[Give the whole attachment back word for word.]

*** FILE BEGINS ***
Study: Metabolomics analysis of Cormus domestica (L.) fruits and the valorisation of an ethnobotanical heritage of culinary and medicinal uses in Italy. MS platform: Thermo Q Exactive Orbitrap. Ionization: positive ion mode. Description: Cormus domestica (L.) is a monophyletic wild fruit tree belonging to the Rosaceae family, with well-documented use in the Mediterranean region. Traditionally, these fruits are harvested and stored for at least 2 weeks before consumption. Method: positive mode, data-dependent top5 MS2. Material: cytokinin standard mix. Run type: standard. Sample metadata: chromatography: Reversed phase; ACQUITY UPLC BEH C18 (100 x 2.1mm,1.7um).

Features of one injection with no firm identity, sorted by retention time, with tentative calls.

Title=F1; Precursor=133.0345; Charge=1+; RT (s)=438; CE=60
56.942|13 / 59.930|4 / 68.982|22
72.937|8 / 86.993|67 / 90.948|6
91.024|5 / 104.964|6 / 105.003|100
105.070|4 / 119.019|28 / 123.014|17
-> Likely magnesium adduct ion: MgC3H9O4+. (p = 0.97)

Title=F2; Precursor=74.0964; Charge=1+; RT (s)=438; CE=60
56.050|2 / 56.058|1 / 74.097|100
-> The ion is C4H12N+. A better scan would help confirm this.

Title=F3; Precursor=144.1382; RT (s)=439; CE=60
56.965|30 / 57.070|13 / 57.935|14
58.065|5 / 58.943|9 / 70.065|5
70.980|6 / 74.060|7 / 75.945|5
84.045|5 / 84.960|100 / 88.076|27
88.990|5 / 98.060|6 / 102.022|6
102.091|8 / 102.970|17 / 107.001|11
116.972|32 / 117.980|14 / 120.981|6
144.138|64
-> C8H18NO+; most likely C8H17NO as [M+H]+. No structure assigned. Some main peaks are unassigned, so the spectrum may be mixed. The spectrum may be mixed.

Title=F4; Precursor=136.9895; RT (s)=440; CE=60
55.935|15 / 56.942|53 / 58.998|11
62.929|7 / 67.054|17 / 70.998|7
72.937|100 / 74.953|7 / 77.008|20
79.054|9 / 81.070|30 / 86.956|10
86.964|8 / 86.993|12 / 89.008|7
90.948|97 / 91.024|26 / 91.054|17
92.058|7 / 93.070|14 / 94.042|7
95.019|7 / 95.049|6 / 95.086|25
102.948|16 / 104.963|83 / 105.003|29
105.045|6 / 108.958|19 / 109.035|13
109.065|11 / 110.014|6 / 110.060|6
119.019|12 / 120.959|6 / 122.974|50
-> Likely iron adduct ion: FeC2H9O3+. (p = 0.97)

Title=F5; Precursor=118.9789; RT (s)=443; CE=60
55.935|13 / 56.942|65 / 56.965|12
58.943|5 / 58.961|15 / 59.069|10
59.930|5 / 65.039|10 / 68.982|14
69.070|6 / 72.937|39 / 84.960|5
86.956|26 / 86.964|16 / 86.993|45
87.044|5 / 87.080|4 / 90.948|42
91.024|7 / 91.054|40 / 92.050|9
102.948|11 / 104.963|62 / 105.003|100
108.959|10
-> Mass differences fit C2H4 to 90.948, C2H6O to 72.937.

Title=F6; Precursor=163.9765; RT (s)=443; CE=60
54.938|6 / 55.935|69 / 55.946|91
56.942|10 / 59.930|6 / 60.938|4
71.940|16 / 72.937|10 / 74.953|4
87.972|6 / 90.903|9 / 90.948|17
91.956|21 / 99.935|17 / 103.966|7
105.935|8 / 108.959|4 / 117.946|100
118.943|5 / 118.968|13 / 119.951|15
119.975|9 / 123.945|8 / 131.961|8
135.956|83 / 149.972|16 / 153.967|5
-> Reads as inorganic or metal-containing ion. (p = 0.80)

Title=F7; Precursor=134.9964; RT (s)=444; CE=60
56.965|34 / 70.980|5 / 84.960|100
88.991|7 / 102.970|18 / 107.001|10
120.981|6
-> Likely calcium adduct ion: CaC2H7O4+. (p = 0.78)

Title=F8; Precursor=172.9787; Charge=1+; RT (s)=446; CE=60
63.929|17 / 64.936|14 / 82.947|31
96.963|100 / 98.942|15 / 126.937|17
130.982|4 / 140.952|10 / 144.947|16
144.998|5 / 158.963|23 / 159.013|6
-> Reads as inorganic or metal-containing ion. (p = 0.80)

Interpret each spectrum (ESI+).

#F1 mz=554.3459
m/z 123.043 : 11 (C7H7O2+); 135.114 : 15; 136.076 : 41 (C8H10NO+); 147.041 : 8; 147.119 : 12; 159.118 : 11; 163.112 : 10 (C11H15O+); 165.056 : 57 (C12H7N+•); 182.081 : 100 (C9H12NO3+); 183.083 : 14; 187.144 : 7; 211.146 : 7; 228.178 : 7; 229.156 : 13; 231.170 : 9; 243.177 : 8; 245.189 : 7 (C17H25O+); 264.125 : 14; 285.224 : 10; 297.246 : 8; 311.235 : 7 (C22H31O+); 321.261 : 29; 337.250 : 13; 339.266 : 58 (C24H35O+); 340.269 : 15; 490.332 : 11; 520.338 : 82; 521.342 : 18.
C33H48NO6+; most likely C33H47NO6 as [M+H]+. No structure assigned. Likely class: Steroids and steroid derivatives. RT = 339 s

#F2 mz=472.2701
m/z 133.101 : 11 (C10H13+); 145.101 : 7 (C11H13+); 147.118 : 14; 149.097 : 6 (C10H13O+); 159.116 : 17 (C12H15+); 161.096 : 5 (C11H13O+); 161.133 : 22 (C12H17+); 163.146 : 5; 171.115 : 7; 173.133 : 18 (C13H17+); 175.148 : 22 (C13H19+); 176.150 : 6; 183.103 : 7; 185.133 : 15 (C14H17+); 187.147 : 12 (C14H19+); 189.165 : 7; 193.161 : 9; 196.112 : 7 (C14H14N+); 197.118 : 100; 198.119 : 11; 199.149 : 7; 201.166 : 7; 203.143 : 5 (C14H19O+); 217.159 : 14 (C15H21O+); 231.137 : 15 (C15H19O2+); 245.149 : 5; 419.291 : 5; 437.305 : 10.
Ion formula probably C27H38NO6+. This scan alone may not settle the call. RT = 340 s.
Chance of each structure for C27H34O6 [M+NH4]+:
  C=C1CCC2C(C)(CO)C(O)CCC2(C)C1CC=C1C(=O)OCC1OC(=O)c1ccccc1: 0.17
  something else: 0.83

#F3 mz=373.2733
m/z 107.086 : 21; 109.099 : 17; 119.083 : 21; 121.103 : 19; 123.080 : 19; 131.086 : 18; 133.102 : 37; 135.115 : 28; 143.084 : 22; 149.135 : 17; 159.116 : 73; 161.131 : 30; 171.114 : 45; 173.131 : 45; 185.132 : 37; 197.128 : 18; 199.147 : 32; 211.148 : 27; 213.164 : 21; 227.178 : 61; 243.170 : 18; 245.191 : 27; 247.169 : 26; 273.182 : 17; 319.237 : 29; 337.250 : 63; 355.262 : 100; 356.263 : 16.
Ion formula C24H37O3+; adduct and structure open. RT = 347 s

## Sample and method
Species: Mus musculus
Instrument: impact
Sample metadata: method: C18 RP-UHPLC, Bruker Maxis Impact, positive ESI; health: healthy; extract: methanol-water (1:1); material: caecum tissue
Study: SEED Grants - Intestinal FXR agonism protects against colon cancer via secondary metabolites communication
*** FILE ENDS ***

Study: Metabolomics analysis of Cormus domestica (L.) fruits and the valorisation of an ethnobotanical heritage of culinary and medicinal uses in Italy. MS platform: Thermo Q Exactive Orbitrap. Ionization: positive ion mode. Description: Cormus domestica (L.) is a monophyletic wild fruit tree belonging to the Rosaceae family, with well-documented use in the Mediterranean region. Traditionally, these fruits are harvested and stored for at least 2 weeks before consumption. Method: positive mode, data-dependent top5 MS2. Material: cytokinin standard mix. Run type: standard. Sample metadata: chromatography: Reversed phase; ACQUITY UPLC BEH C18 (100 x 2.1mm,1.7um).

Features of one injection with no firm identity, sorted by retention time, with tentative calls.

Title=F1; Precursor=133.0345; Charge=1+; RT (s)=438; CE=60
56.942|13 / 59.930|4 / 68.982|22
72.937|8 / 86.993|67 / 90.948|6
91.024|5 / 104.964|6 / 105.003|100
105.070|4 / 119.019|28 / 123.014|17
-> Likely magnesium adduct ion: MgC3H9O4+. (p = 0.97)

Title=F2; Precursor=74.0964; Charge=1+; RT (s)=438; CE=60
56.050|2 / 56.058|1 / 74.097|100
-> The ion is C4H12N+. A better scan would help confirm this.

Title=F3; Precursor=144.1382; RT (s)=439; CE=60
56.965|30 / 57.070|13 / 57.935|14
58.065|5 / 58.943|9 / 70.065|5
70.980|6 / 74.060|7 / 75.945|5
84.045|5 / 84.960|100 / 88.076|27
88.990|5 / 98.060|6 / 102.022|6
102.091|8 / 102.970|17 / 107.001|11
116.972|32 / 117.980|14 / 120.981|6
144.138|64
-> C8H18NO+; most likely C8H17NO as [M+H]+. No structure assigned. Some main peaks are unassigned, so the spectrum may be mixed. The spectrum may be mixed.

Title=F4; Precursor=136.9895; RT (s)=440; CE=60
55.935|15 / 56.942|53 / 58.998|11
62.929|7 / 67.054|17 / 70.998|7
72.937|100 / 74.953|7 / 77.008|20
79.054|9 / 81.070|30 / 86.956|10
86.964|8 / 86.993|12 / 89.008|7
90.948|97 / 91.024|26 / 91.054|17
92.058|7 / 93.070|14 / 94.042|7
95.019|7 / 95.049|6 / 95.086|25
102.948|16 / 104.963|83 / 105.003|29
105.045|6 / 108.958|19 / 109.035|13
109.065|11 / 110.014|6 / 110.060|6
119.019|12 / 120.959|6 / 122.974|50
-> Likely iron adduct ion: FeC2H9O3+. (p = 0.97)

Title=F5; Precursor=118.9789; RT (s)=443; CE=60
55.935|13 / 56.942|65 / 56.965|12
58.943|5 / 58.961|15 / 59.069|10
59.930|5 / 65.039|10 / 68.982|14
69.070|6 / 72.937|39 / 84.960|5
86.956|26 / 86.964|16 / 86.993|45
87.044|5 / 87.080|4 / 90.948|42
91.024|7 / 91.054|40 / 92.050|9
102.948|11 / 104.963|62 / 105.003|100
108.959|10
-> Mass differences fit C2H4 to 90.948, C2H6O to 72.937.

Title=F6; Precursor=163.9765; RT (s)=443; CE=60
54.938|6 / 55.935|69 / 55.946|91
56.942|10 / 59.930|6 / 60.938|4
71.940|16 / 72.937|10 / 74.953|4
87.972|6 / 90.903|9 / 90.948|17
91.956|21 / 99.935|17 / 103.966|7
105.935|8 / 108.959|4 / 117.946|100
118.943|5 / 118.968|13 / 119.951|15
119.975|9 / 123.945|8 / 131.961|8
135.956|83 / 149.972|16 / 153.967|5
-> Reads as inorganic or metal-containing ion. (p = 0.80)

Title=F7; Precursor=134.9964; RT (s)=444; CE=60
56.965|34 / 70.980|5 / 84.960|100
88.991|7 / 102.970|18 / 107.001|10
120.981|6
-> Likely calcium adduct ion: CaC2H7O4+. (p = 0.78)

Title=F8; Precursor=172.9787; Charge=1+; RT (s)=446; CE=60
63.929|17 / 64.936|14 / 82.947|31
96.963|100 / 98.942|15 / 126.937|17
130.982|4 / 140.952|10 / 144.947|16
144.998|5 / 158.963|23 / 159.013|6
-> Reads as inorganic or metal-containing ion. (p = 0.80)

Interpret each spectrum (ESI+).

#F1 mz=554.3459
m/z 123.043 : 11 (C7H7O2+); 135.114 : 15; 136.076 : 41 (C8H10NO+); 147.041 : 8; 147.119 : 12; 159.118 : 11; 163.112 : 10 (C11H15O+); 165.056 : 57 (C12H7N+•); 182.081 : 100 (C9H12NO3+); 183.083 : 14; 187.144 : 7; 211.146 : 7; 228.178 : 7; 229.156 : 13; 231.170 : 9; 243.177 : 8; 245.189 : 7 (C17H25O+); 264.125 : 14; 285.224 : 10; 297.246 : 8; 311.235 : 7 (C22H31O+); 321.261 : 29; 337.250 : 13; 339.266 : 58 (C24H35O+); 340.269 : 15; 490.332 : 11; 520.338 : 82; 521.342 : 18.
C33H48NO6+; most likely C33H47NO6 as [M+H]+. No structure assigned. Likely class: Steroids and steroid derivatives. RT = 339 s

#F2 mz=472.2701
m/z 133.101 : 11 (C10H13+); 145.101 : 7 (C11H13+); 147.118 : 14; 149.097 : 6 (C10H13O+); 159.116 : 17 (C12H15+); 161.096 : 5 (C11H13O+); 161.133 : 22 (C12H17+); 163.146 : 5; 171.115 : 7; 173.133 : 18 (C13H17+); 175.148 : 22 (C13H19+); 176.150 : 6; 183.103 : 7; 185.133 : 15 (C14H17+); 187.147 : 12 (C14H19+); 189.165 : 7; 193.161 : 9; 196.112 : 7 (C14H14N+); 197.118 : 100; 198.119 : 11; 199.149 : 7; 201.166 : 7; 203.143 : 5 (C14H19O+); 217.159 : 14 (C15H21O+); 231.137 : 15 (C15H19O2+); 245.149 : 5; 419.291 : 5; 437.305 : 10.
Ion formula probably C27H38NO6+. This scan alone may not settle the call. RT = 340 s.
Chance of each structure for C27H34O6 [M+NH4]+:
  C=C1CCC2C(C)(CO)C(O)CCC2(C)C1CC=C1C(=O)OCC1OC(=O)c1ccccc1: 0.17
  something else: 0.83

#F3 mz=373.2733
m/z 107.086 : 21; 109.099 : 17; 119.083 : 21; 121.103 : 19; 123.080 : 19; 131.086 : 18; 133.102 : 37; 135.115 : 28; 143.084 : 22; 149.135 : 17; 159.116 : 73; 161.131 : 30; 171.114 : 45; 173.131 : 45; 185.132 : 37; 197.128 : 18; 199.147 : 32; 211.148 : 27; 213.164 : 21; 227.178 : 61; 243.170 : 18; 245.191 : 27; 247.169 : 26; 273.182 : 17; 319.237 : 29; 337.250 : 63; 355.262 : 100; 356.263 : 16.
Ion formula C24H37O3+; adduct and structure open. RT = 347 s

## Sample and method
Species: Mus musculus
Instrument: impact
Sample metadata: method: C18 RP-UHPLC, Bruker Maxis Impact, positive ESI; health: healthy; extract: methanol-water (1:1); material: caecum tissue
Study: SEED Grants - Intestinal FXR agonism protects against colon cancer via secondary metabolites communication